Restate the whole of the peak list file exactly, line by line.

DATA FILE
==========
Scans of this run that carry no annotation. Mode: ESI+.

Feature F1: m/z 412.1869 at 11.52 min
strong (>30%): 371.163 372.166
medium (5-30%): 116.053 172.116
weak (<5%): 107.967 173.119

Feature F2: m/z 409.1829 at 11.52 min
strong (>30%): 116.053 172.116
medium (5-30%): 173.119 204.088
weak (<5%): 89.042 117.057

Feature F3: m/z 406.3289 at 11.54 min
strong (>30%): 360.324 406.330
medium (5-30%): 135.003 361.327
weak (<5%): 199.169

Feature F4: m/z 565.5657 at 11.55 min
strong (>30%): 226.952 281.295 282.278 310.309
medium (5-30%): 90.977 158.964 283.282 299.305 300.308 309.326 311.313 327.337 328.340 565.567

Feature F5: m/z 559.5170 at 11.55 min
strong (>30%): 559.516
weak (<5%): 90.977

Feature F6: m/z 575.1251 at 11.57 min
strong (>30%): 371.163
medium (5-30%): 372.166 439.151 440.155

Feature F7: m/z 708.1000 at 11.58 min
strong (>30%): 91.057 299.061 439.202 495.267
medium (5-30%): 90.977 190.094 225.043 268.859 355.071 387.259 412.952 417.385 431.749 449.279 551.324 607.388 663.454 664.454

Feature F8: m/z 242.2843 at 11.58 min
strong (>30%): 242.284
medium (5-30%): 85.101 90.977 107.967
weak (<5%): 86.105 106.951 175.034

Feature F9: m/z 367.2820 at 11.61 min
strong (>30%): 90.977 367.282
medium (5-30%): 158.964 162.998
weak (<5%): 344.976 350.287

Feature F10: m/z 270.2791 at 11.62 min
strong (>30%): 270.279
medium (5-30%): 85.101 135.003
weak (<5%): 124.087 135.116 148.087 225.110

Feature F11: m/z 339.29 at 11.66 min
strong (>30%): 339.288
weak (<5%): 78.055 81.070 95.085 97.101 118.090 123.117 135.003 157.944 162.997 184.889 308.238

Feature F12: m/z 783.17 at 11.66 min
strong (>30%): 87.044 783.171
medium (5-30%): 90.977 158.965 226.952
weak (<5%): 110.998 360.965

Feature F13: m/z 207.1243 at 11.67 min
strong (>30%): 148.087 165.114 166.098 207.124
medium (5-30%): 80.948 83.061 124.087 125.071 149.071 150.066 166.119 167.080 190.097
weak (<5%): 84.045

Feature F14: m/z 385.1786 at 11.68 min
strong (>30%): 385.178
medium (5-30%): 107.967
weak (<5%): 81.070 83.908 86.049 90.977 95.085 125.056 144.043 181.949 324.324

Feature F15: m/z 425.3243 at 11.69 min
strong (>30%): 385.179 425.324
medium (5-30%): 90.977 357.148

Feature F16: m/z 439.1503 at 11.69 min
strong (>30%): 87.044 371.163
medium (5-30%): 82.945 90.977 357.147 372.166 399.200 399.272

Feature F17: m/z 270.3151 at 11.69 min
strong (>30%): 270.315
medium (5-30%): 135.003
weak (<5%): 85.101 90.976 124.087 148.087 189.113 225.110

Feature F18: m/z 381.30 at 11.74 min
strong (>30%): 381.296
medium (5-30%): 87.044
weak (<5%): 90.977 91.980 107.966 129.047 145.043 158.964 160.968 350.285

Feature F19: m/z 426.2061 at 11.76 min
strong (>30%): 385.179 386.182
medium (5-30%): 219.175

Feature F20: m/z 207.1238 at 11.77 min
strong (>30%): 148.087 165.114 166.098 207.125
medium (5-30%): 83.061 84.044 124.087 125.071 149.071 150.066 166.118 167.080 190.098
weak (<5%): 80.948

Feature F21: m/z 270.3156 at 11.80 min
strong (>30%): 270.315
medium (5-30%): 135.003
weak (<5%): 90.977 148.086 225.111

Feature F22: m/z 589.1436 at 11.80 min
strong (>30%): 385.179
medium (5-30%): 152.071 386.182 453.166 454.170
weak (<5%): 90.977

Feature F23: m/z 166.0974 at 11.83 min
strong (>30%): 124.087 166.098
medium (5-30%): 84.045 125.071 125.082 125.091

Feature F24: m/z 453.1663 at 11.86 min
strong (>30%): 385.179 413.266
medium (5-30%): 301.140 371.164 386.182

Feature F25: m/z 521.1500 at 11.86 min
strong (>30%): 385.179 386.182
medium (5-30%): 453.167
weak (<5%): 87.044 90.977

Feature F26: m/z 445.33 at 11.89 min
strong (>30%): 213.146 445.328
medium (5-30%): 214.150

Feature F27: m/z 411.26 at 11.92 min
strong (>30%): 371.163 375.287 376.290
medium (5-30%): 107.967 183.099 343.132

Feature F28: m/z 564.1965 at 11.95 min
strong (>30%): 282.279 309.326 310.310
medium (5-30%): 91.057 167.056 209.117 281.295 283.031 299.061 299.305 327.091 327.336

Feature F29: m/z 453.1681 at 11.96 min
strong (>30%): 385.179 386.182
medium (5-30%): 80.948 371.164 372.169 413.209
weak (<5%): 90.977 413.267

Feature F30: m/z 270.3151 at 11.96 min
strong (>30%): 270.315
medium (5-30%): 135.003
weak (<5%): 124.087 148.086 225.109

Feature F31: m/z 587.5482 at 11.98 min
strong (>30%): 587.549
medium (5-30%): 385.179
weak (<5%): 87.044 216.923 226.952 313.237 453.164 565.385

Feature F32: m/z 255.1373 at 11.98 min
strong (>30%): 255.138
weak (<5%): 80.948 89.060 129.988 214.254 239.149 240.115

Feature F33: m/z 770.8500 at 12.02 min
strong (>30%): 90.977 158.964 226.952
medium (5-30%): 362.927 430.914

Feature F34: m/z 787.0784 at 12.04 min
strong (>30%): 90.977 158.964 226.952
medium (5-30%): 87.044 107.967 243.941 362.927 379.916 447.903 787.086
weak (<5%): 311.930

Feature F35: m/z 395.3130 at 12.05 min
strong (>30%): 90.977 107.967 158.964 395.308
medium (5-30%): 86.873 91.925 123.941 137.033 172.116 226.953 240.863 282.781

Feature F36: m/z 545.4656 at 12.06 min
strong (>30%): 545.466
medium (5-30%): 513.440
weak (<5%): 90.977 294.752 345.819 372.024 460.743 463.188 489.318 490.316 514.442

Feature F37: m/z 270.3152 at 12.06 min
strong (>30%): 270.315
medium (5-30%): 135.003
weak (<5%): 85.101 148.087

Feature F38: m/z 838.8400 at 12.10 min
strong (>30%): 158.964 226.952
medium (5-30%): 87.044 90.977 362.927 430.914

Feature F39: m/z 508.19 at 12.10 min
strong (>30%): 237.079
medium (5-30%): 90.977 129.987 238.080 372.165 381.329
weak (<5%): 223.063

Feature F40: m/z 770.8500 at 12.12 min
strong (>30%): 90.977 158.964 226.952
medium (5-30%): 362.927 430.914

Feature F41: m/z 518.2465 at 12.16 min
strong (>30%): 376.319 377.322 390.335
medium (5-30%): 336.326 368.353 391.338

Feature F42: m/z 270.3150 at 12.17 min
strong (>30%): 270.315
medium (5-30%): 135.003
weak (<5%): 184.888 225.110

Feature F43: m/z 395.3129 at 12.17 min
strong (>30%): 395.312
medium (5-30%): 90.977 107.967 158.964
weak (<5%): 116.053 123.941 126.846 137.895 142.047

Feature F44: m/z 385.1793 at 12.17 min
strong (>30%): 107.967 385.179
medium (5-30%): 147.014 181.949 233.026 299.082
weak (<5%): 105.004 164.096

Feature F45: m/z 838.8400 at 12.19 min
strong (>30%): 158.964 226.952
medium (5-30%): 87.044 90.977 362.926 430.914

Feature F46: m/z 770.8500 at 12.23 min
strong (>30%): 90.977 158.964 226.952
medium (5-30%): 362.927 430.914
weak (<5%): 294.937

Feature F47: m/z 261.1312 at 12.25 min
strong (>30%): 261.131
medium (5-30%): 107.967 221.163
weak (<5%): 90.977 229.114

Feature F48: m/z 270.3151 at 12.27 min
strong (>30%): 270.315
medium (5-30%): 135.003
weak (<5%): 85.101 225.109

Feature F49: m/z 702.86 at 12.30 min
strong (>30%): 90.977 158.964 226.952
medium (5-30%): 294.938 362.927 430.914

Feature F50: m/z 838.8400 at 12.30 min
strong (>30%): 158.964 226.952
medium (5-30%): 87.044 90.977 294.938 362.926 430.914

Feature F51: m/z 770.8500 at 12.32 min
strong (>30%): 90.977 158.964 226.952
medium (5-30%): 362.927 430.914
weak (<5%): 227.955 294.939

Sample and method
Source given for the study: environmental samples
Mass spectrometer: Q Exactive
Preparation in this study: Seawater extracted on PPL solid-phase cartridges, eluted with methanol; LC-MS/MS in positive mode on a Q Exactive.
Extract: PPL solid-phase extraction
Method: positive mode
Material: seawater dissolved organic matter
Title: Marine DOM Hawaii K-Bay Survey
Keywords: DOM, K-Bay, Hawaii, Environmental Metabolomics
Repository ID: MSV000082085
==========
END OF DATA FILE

Scans of this run that carry no annotation. Mode: ESI+.

Feature F1: m/z 412.1869 at 11.52 min
strong (>30%): 371.163 372.166
medium (5-30%): 116.053 172.116
weak (<5%): 107.967 173.119

Feature F2: m/z 409.1829 at 11.52 min
strong (>30%): 116.053 172.116
medium (5-30%): 173.119 204.088
weak (<5%): 89.042 117.057

Feature F3: m/z 406.3289 at 11.54 min
strong (>30%): 360.324 406.330
medium (5-30%): 135.003 361.327
weak (<5%): 199.169

Feature F4: m/z 565.5657 at 11.55 min
strong (>30%): 226.952 281.295 282.278 310.309
medium (5-30%): 90.977 158.964 283.282 299.305 300.308 309.326 311.313 327.337 328.340 565.567

Feature F5: m/z 559.5170 at 11.55 min
strong (>30%): 559.516
weak (<5%): 90.977

Feature F6: m/z 575.1251 at 11.57 min
strong (>30%): 371.163
medium (5-30%): 372.166 439.151 440.155

Feature F7: m/z 708.1000 at 11.58 min
strong (>30%): 91.057 299.061 439.202 495.267
medium (5-30%): 90.977 190.094 225.043 268.859 355.071 387.259 412.952 417.385 431.749 449.279 551.324 607.388 663.454 664.454

Feature F8: m/z 242.2843 at 11.58 min
strong (>30%): 242.284
medium (5-30%): 85.101 90.977 107.967
weak (<5%): 86.105 106.951 175.034

Feature F9: m/z 367.2820 at 11.61 min
strong (>30%): 90.977 367.282
medium (5-30%): 158.964 162.998
weak (<5%): 344.976 350.287

Feature F10: m/z 270.2791 at 11.62 min
strong (>30%): 270.279
medium (5-30%): 85.101 135.003
weak (<5%): 124.087 135.116 148.087 225.110

Feature F11: m/z 339.29 at 11.66 min
strong (>30%): 339.288
weak (<5%): 78.055 81.070 95.085 97.101 118.090 123.117 135.003 157.944 162.997 184.889 308.238

Feature F12: m/z 783.17 at 11.66 min
strong (>30%): 87.044 783.171
medium (5-30%): 90.977 158.965 226.952
weak (<5%): 110.998 360.965

Feature F13: m/z 207.1243 at 11.67 min
strong (>30%): 148.087 165.114 166.098 207.124
medium (5-30%): 80.948 83.061 124.087 125.071 149.071 150.066 166.119 167.080 190.097
weak (<5%): 84.045

Feature F14: m/z 385.1786 at 11.68 min
strong (>30%): 385.178
medium (5-30%): 107.967
weak (<5%): 81.070 83.908 86.049 90.977 95.085 125.056 144.043 181.949 324.324

Feature F15: m/z 425.3243 at 11.69 min
strong (>30%): 385.179 425.324
medium (5-30%): 90.977 357.148

Feature F16: m/z 439.1503 at 11.69 min
strong (>30%): 87.044 371.163
medium (5-30%): 82.945 90.977 357.147 372.166 399.200 399.272

Feature F17: m/z 270.3151 at 11.69 min
strong (>30%): 270.315
medium (5-30%): 135.003
weak (<5%): 85.101 90.976 124.087 148.087 189.113 225.110

Feature F18: m/z 381.30 at 11.74 min
strong (>30%): 381.296
medium (5-30%): 87.044
weak (<5%): 90.977 91.980 107.966 129.047 145.043 158.964 160.968 350.285

Feature F19: m/z 426.2061 at 11.76 min
strong (>30%): 385.179 386.182
medium (5-30%): 219.175

Feature F20: m/z 207.1238 at 11.77 min
strong (>30%): 148.087 165.114 166.098 207.125
medium (5-30%): 83.061 84.044 124.087 125.071 149.071 150.066 166.118 167.080 190.098
weak (<5%): 80.948

Feature F21: m/z 270.3156 at 11.80 min
strong (>30%): 270.315
medium (5-30%): 135.003
weak (<5%): 90.977 148.086 225.111

Feature F22: m/z 589.1436 at 11.80 min
strong (>30%): 385.179
medium (5-30%): 152.071 386.182 453.166 454.170
weak (<5%): 90.977

Feature F23: m/z 166.0974 at 11.83 min
strong (>30%): 124.087 166.098
medium (5-30%): 84.045 125.071 125.082 125.091

Feature F24: m/z 453.1663 at 11.86 min
strong (>30%): 385.179 413.266
medium (5-30%): 301.140 371.164 386.182

Feature F25: m/z 521.1500 at 11.86 min
strong (>30%): 385.179 386.182
medium (5-30%): 453.167
weak (<5%): 87.044 90.977

Feature F26: m/z 445.33 at 11.89 min
strong (>30%): 213.146 445.328
medium (5-30%): 214.150

Feature F27: m/z 411.26 at 11.92 min
strong (>30%): 371.163 375.287 376.290
medium (5-30%): 107.967 183.099 343.132

Feature F28: m/z 564.1965 at 11.95 min
strong (>30%): 282.279 309.326 310.310
medium (5-30%): 91.057 167.056 209.117 281.295 283.031 299.061 299.305 327.091 327.336

Feature F29: m/z 453.1681 at 11.96 min
strong (>30%): 385.179 386.182
medium (5-30%): 80.948 371.164 372.169 413.209
weak (<5%): 90.977 413.267

Feature F30: m/z 270.3151 at 11.96 min
strong (>30%): 270.315
medium (5-30%): 135.003
weak (<5%): 124.087 148.086 225.109

Feature F31: m/z 587.5482 at 11.98 min
strong (>30%): 587.549
medium (5-30%): 385.179
weak (<5%): 87.044 216.923 226.952 313.237 453.164 565.385

Feature F32: m/z 255.1373 at 11.98 min
strong (>30%): 255.138
weak (<5%): 80.948 89.060 129.988 214.254 239.149 240.115

Feature F33: m/z 770.8500 at 12.02 min
strong (>30%): 90.977 158.964 226.952
medium (5-30%): 362.927 430.914

Feature F34: m/z 787.0784 at 12.04 min
strong (>30%): 90.977 158.964 226.952
medium (5-30%): 87.044 107.967 243.941 362.927 379.916 447.903 787.086
weak (<5%): 311.930

Feature F35: m/z 395.3130 at 12.05 min
strong (>30%): 90.977 107.967 158.964 395.308
medium (5-30%): 86.873 91.925 123.941 137.033 172.116 226.953 240.863 282.781

Feature F36: m/z 545.4656 at 12.06 min
strong (>30%): 545.466
medium (5-30%): 513.440
weak (<5%): 90.977 294.752 345.819 372.024 460.743 463.188 489.318 490.316 514.442

Feature F37: m/z 270.3152 at 12.06 min
strong (>30%): 270.315
medium (5-30%): 135.003
weak (<5%): 85.101 148.087

Feature F38: m/z 838.8400 at 12.10 min
strong (>30%): 158.964 226.952
medium (5-30%): 87.044 90.977 362.927 430.914

Feature F39: m/z 508.19 at 12.10 min
strong (>30%): 237.079
medium (5-30%): 90.977 129.987 238.080 372.165 381.329
weak (<5%): 223.063

Feature F40: m/z 770.8500 at 12.12 min
strong (>30%): 90.977 158.964 226.952
medium (5-30%): 362.927 430.914

Feature F41: m/z 518.2465 at 12.16 min
strong (>30%): 376.319 377.322 390.335
medium (5-30%): 336.326 368.353 391.338

Feature F42: m/z 270.3150 at 12.17 min
strong (>30%): 270.315
medium (5-30%): 135.003
weak (<5%): 184.888 225.110

Feature F43: m/z 395.3129 at 12.17 min
strong (>30%): 395.312
medium (5-30%): 90.977 107.967 158.964
weak (<5%): 116.053 123.941 126.846 137.895 142.047

Feature F44: m/z 385.1793 at 12.17 min
strong (>30%): 107.967 385.179
medium (5-30%): 147.014 181.949 233.026 299.082
weak (<5%): 105.004 164.096

Feature F45: m/z 838.8400 at 12.19 min
strong (>30%): 158.964 226.952
medium (5-30%): 87.044 90.977 362.926 430.914

Feature F46: m/z 770.8500 at 12.23 min
strong (>30%): 90.977 158.964 226.952
medium (5-30%): 362.927 430.914
weak (<5%): 294.937

Feature F47: m/z 261.1312 at 12.25 min
strong (>30%): 261.131
medium (5-30%): 107.967 221.163
weak (<5%): 90.977 229.114

Feature F48: m/z 270.3151 at 12.27 min
strong (>30%): 270.315
medium (5-30%): 135.003
weak (<5%): 85.101 225.109

Feature F49: m/z 702.86 at 12.30 min
strong (>30%): 90.977 158.964 226.952
medium (5-30%): 294.938 362.927 430.914

Feature F50: m/z 838.8400 at 12.30 min
strong (>30%): 158.964 226.952
medium (5-30%): 87.044 90.977 294.938 362.926 430.914

Feature F51: m/z 770.8500 at 12.32 min
strong (>30%): 90.977 158.964 226.952
medium (5-30%): 362.927 430.914
weak (<5%): 227.955 294.939

Sample and method
Source given for the study: environmental samples
Mass spectrometer: Q Exactive
Preparation in this study: Seawater extracted on PPL solid-phase cartridges, eluted with methanol; LC-MS/MS in positive mode on a Q Exactive.
Extract: PPL solid-phase extraction
Method: positive mode
Material: seawater dissolved organic matter
Title: Marine DOM Hawaii K-Bay Survey
Keywords: DOM, K-Bay, Hawaii, Environmental Metabolomics
Repository ID: MSV000082085